U.S. Fidelity Guar. Co.v.a S Mfg. Co.

United States District Court, D. MarylandDec 2, 1993
839 F. Supp. 347 (D. Md. 1993)

Civ. A. No. HAR 93-241.

December 2, 1993.

Walter J. Andrews, Wiley, Rein and Fielding, Washington, DC, for plaintiff.

Charles R. Spigelman, K. Thomas Shahriari, Mitchell A. Stearn, Gilberg Kurent, Washington, DC, for defendant Federal Ins. Co.

Lewis Anthony Sutin, Hogan and Hartson, Washington, DC, for defendant Hartford Acc. Indem. Co.


MEMORANDUM OPINION


HARGROVE, District Judge.

Plaintiff United States Fidelity and Guaranty Company ("USF G") has brought this action for declaratory judgment pursuant to 28 U.S.C. § 2201 and 2202 to construe the rights and legal relations arising from contracts of liability insurance issued to A S by USF G and Co-Defendants Federal Insurance Company ("Federal") and Hartford Accident and Indemnity Company ("Hartford"). Jurisdiction is based solely on the diversity of the parties pursuant to 28 U.S.C. § 1332.

Defendant A S has filed a Motion for Realignment of the Parties and to Dismiss the Complaint and Crossclaim for lack of subject matter jurisdiction. The Court has reviewed the parties' memoranda and exhibits, and will resolve the pending motion without convening a hearing. Local Rule 105.6 (D.Md. 1992). For the reasons set forth in this memorandum opinion, the Court will grant defendant A S's Motions.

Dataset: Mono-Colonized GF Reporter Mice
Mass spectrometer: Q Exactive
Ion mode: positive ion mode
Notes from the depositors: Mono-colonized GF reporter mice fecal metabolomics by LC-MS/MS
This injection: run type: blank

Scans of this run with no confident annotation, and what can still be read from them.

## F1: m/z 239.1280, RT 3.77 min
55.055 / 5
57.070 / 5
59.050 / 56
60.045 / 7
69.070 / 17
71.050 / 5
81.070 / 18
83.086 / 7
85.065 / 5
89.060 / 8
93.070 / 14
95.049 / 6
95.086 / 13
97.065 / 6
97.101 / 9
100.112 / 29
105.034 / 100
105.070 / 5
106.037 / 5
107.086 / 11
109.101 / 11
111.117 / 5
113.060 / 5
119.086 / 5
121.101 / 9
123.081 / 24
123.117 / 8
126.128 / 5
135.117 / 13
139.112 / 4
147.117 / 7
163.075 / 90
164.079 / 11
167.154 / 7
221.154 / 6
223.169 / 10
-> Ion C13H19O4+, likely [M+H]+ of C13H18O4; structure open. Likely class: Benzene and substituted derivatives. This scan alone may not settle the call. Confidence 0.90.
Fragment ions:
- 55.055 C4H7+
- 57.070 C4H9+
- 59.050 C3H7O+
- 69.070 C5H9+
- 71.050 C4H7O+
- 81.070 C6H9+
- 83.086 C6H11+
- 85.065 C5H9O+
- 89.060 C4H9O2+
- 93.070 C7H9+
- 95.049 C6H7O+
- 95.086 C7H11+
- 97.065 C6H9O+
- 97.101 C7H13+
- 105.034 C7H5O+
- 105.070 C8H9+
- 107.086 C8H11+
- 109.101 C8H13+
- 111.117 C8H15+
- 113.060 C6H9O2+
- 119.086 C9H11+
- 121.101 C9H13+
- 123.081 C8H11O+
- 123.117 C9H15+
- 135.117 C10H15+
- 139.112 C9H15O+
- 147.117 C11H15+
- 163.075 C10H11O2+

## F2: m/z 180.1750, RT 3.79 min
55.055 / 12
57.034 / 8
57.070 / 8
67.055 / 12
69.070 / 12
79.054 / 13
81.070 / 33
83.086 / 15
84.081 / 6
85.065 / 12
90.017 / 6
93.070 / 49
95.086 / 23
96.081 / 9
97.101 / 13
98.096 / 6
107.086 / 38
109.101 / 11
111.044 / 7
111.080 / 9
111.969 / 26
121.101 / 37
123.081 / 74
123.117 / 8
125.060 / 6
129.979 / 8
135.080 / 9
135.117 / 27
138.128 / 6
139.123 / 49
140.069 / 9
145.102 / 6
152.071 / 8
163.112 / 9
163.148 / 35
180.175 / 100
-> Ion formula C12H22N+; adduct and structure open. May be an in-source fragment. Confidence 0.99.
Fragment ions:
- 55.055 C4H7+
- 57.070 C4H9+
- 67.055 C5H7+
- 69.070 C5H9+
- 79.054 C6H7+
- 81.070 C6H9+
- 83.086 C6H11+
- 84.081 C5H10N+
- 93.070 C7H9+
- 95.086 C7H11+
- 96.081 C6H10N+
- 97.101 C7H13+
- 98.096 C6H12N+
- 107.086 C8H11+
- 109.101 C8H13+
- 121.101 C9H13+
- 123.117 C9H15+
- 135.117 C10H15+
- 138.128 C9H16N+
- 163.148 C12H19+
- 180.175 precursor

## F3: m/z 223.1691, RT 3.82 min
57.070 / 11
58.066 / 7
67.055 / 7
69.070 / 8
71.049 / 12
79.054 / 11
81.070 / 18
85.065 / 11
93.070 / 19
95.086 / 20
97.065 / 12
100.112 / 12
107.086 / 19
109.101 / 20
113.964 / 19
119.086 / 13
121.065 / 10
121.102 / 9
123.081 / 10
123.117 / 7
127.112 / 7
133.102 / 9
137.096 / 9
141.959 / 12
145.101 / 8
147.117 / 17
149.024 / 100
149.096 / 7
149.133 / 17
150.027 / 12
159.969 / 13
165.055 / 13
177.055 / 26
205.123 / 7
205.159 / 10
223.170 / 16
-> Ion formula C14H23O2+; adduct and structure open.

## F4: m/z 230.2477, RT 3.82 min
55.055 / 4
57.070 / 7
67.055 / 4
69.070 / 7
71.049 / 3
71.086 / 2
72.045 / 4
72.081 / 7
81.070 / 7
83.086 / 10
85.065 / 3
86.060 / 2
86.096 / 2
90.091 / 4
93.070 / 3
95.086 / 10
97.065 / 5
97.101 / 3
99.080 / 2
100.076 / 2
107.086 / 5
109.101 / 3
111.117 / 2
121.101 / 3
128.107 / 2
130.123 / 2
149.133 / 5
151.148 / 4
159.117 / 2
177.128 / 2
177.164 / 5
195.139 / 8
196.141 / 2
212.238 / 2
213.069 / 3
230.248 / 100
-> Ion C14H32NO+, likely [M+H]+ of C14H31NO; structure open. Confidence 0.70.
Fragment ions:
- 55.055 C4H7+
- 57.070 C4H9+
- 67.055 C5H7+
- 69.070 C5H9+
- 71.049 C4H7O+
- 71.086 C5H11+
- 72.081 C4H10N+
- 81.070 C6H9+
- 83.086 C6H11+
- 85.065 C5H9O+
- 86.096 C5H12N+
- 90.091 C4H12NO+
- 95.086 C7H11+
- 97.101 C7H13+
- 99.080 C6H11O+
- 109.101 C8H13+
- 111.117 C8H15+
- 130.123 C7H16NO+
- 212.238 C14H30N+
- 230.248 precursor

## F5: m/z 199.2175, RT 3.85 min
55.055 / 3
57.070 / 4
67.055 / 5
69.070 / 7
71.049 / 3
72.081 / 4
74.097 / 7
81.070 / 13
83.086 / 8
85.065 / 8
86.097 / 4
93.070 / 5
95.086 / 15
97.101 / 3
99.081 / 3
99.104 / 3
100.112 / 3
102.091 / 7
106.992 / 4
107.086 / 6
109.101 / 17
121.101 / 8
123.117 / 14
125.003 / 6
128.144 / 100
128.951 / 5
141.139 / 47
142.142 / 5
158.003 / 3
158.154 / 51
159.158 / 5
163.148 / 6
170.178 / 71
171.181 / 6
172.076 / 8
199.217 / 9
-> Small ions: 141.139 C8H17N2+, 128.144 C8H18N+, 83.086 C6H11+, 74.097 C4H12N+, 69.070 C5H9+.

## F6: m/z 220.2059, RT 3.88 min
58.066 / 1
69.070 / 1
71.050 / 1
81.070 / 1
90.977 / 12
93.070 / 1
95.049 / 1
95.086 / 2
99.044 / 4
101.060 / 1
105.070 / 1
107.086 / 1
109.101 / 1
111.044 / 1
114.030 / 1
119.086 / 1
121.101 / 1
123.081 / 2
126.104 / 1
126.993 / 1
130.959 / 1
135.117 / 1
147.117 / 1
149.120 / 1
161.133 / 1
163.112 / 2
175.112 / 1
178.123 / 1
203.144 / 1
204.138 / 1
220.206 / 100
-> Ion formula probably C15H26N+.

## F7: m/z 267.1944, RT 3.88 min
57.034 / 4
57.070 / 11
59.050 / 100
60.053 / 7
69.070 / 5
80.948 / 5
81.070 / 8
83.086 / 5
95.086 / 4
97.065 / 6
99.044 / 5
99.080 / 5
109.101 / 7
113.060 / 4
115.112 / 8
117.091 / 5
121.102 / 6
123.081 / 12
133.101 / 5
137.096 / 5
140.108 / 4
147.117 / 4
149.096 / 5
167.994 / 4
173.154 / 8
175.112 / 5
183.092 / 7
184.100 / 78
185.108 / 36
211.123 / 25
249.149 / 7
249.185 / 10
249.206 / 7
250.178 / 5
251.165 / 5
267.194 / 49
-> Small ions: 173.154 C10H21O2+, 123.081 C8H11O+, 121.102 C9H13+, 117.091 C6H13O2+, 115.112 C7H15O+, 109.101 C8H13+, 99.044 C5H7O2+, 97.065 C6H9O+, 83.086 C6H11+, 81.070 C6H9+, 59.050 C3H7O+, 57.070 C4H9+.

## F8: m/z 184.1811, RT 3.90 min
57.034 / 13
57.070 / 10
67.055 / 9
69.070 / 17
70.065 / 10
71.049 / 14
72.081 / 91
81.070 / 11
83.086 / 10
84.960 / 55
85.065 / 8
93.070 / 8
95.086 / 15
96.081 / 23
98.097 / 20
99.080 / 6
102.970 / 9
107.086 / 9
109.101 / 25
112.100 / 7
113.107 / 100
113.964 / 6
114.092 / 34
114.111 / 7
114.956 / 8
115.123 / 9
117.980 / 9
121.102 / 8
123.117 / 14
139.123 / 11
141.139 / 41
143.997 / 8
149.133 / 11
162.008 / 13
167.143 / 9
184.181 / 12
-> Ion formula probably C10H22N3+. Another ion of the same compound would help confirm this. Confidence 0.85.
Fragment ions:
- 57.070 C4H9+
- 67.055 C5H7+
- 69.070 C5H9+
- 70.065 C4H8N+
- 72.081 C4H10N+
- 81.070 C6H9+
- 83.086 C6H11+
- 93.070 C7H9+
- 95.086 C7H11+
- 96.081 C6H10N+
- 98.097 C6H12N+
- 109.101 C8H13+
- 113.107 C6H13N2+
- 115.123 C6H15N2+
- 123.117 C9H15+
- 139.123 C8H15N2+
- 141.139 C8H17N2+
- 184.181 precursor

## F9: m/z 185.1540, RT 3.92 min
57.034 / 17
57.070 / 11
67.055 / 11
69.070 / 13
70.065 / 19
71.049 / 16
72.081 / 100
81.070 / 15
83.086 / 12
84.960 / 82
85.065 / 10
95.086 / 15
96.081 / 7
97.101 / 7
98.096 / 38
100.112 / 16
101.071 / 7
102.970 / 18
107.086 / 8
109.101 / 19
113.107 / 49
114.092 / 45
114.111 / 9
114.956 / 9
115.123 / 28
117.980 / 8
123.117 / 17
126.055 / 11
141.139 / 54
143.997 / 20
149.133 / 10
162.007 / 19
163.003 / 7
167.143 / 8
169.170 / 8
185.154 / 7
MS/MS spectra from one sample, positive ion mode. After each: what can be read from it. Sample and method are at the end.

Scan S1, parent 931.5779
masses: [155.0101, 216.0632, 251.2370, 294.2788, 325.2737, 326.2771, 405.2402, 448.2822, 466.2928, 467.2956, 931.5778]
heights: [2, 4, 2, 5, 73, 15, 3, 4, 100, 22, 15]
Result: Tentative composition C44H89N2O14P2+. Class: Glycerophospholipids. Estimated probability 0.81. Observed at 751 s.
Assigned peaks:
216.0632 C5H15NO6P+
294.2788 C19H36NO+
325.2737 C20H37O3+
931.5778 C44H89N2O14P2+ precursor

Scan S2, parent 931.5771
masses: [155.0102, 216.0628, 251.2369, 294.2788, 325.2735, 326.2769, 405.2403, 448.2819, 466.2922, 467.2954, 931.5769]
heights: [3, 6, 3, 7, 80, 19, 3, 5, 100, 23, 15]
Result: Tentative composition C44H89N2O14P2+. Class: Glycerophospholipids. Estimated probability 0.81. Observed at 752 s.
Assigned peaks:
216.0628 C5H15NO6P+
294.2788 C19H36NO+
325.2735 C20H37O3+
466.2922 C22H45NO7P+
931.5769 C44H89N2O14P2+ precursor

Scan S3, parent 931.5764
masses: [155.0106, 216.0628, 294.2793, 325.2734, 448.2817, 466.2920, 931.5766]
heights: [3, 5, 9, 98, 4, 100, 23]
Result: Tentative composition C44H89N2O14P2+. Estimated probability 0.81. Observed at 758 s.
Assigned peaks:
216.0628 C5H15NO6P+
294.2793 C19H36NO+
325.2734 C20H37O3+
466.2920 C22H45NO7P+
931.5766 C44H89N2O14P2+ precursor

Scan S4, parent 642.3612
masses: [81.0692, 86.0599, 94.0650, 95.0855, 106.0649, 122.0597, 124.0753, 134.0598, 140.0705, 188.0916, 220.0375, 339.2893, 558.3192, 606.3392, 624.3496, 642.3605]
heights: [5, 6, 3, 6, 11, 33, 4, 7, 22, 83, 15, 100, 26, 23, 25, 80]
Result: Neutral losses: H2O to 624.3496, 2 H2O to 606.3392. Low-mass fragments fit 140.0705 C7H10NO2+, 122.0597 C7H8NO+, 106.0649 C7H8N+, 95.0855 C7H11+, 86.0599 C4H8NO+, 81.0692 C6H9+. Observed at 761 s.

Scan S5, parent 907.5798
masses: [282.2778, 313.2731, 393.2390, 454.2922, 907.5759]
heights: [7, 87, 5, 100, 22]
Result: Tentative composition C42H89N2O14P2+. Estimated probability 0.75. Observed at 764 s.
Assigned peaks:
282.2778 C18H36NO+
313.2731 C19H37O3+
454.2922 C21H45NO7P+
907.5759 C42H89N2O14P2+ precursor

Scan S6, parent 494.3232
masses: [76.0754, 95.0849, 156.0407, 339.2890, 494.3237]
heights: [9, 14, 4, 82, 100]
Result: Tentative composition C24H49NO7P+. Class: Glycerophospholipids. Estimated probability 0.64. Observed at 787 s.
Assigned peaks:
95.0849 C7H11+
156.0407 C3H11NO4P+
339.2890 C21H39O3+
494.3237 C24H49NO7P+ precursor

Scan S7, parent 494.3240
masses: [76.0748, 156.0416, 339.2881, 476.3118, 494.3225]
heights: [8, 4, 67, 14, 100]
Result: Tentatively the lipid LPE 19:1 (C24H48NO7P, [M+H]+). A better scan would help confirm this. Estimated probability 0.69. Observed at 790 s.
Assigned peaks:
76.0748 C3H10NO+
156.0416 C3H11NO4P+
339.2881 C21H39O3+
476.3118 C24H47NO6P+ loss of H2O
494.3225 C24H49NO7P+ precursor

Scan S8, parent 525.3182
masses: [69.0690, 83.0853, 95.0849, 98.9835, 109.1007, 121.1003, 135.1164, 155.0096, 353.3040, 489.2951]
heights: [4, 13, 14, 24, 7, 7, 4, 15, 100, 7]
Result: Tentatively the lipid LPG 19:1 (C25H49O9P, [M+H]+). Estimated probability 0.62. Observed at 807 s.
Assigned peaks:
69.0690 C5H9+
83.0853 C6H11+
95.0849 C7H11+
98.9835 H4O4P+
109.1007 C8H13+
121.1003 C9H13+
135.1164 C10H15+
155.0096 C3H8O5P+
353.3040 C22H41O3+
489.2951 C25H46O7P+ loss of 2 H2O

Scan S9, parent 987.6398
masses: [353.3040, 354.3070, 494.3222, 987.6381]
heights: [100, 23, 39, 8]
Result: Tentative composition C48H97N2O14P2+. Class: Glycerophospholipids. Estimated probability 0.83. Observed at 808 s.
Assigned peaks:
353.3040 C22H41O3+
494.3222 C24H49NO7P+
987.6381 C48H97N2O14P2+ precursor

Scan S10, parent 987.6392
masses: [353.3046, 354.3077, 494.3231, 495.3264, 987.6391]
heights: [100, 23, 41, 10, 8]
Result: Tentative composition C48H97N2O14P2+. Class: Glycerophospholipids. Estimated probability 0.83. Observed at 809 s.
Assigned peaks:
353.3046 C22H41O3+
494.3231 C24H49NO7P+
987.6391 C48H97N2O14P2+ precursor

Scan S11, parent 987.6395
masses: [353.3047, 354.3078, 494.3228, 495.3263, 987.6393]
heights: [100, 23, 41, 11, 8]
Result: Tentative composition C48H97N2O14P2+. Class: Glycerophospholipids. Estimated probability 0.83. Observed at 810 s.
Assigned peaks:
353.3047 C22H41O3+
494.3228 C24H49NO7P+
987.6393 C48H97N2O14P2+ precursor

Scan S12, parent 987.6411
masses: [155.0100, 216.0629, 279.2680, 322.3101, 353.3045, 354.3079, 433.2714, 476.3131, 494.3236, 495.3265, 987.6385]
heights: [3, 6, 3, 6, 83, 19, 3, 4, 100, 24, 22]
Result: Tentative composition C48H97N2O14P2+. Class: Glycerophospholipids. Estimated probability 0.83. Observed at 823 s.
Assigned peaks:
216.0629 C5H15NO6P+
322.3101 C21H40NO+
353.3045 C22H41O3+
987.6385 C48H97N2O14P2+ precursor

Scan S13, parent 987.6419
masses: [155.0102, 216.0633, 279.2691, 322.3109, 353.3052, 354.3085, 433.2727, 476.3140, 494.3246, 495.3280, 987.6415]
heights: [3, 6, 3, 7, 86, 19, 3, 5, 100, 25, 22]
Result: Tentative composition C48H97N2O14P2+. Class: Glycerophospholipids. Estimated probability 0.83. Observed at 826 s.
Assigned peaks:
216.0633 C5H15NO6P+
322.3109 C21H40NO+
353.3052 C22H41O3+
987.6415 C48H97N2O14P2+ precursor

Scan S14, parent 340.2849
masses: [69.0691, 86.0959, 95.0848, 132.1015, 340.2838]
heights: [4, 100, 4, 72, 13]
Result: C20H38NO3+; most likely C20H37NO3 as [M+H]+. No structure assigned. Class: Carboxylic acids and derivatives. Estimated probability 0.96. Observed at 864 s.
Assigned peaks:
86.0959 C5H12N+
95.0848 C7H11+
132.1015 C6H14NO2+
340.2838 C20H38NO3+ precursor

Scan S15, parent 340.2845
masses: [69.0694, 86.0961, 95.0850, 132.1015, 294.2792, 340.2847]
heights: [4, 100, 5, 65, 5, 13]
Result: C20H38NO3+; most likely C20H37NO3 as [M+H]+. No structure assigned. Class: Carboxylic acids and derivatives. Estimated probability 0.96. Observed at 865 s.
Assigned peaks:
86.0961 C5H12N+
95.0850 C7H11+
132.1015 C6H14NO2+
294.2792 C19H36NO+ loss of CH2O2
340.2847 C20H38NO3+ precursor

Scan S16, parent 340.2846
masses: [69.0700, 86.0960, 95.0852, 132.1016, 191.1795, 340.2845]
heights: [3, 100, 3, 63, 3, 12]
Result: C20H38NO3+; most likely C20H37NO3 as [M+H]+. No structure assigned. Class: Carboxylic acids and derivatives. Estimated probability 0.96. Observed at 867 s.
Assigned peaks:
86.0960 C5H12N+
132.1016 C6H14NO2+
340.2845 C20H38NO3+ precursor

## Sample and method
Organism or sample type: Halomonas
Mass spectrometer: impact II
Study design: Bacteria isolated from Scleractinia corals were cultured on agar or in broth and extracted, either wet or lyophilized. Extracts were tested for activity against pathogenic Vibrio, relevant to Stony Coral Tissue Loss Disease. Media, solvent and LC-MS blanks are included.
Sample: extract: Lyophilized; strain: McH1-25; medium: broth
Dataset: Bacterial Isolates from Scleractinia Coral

Facts

The United States Environmental Protection Agency ("EPA") has filed suit against A S and other Defendants pursuant to the Comprehensive Environmental Response, Compensation, and Liability Act of 1980 ("CERCLA"), 42 U.S.C. § 9601, et seq., seeking to recover from A S and others the costs the EPA has incurred and will incur to respond to property damage allegedly caused by environmental contamination. United States of America v. Maryland Sand, Gravel and Stone Co., et al., No. HAR 89-2869 (D.Md.). Additional claims exist regarding alleged contamination or a threat of environmental contamination at other sites in New Jersey and Elkton, Maryland. A S has given formal notice to USF G, Federal and Hartford requesting indemnification and/or payment of the costs of its defense. All three insurers have refused to indemnify A S.

On January 25, 1993, USF G filed the instant action against defendants A S, Federal, and Hartford seeking a declaration of the various right and duties among Federal, Hartford, A S, and USF G under 20 policies of insurance with respect to three different sites. Since the inception of this lawsuit, the insurers have brought various counterclaims and crossclaims against one another. Hartford has filed a third party complaint against Firemen's Fund Insurance Company ("Fireman's Fund").

USF G alleges that the district court has subject matter jurisdiction under 28 U.S.C. § 1332 by virtue of the diversity of citizenship between USF G and all of the defendants. USF G is a Maryland corporation. Both A S and Federal are corporations with their principal place of business in New Jersey. Therefore, both A S and Federal are citizens of New Jersey for the purposes of diversity jurisdiction.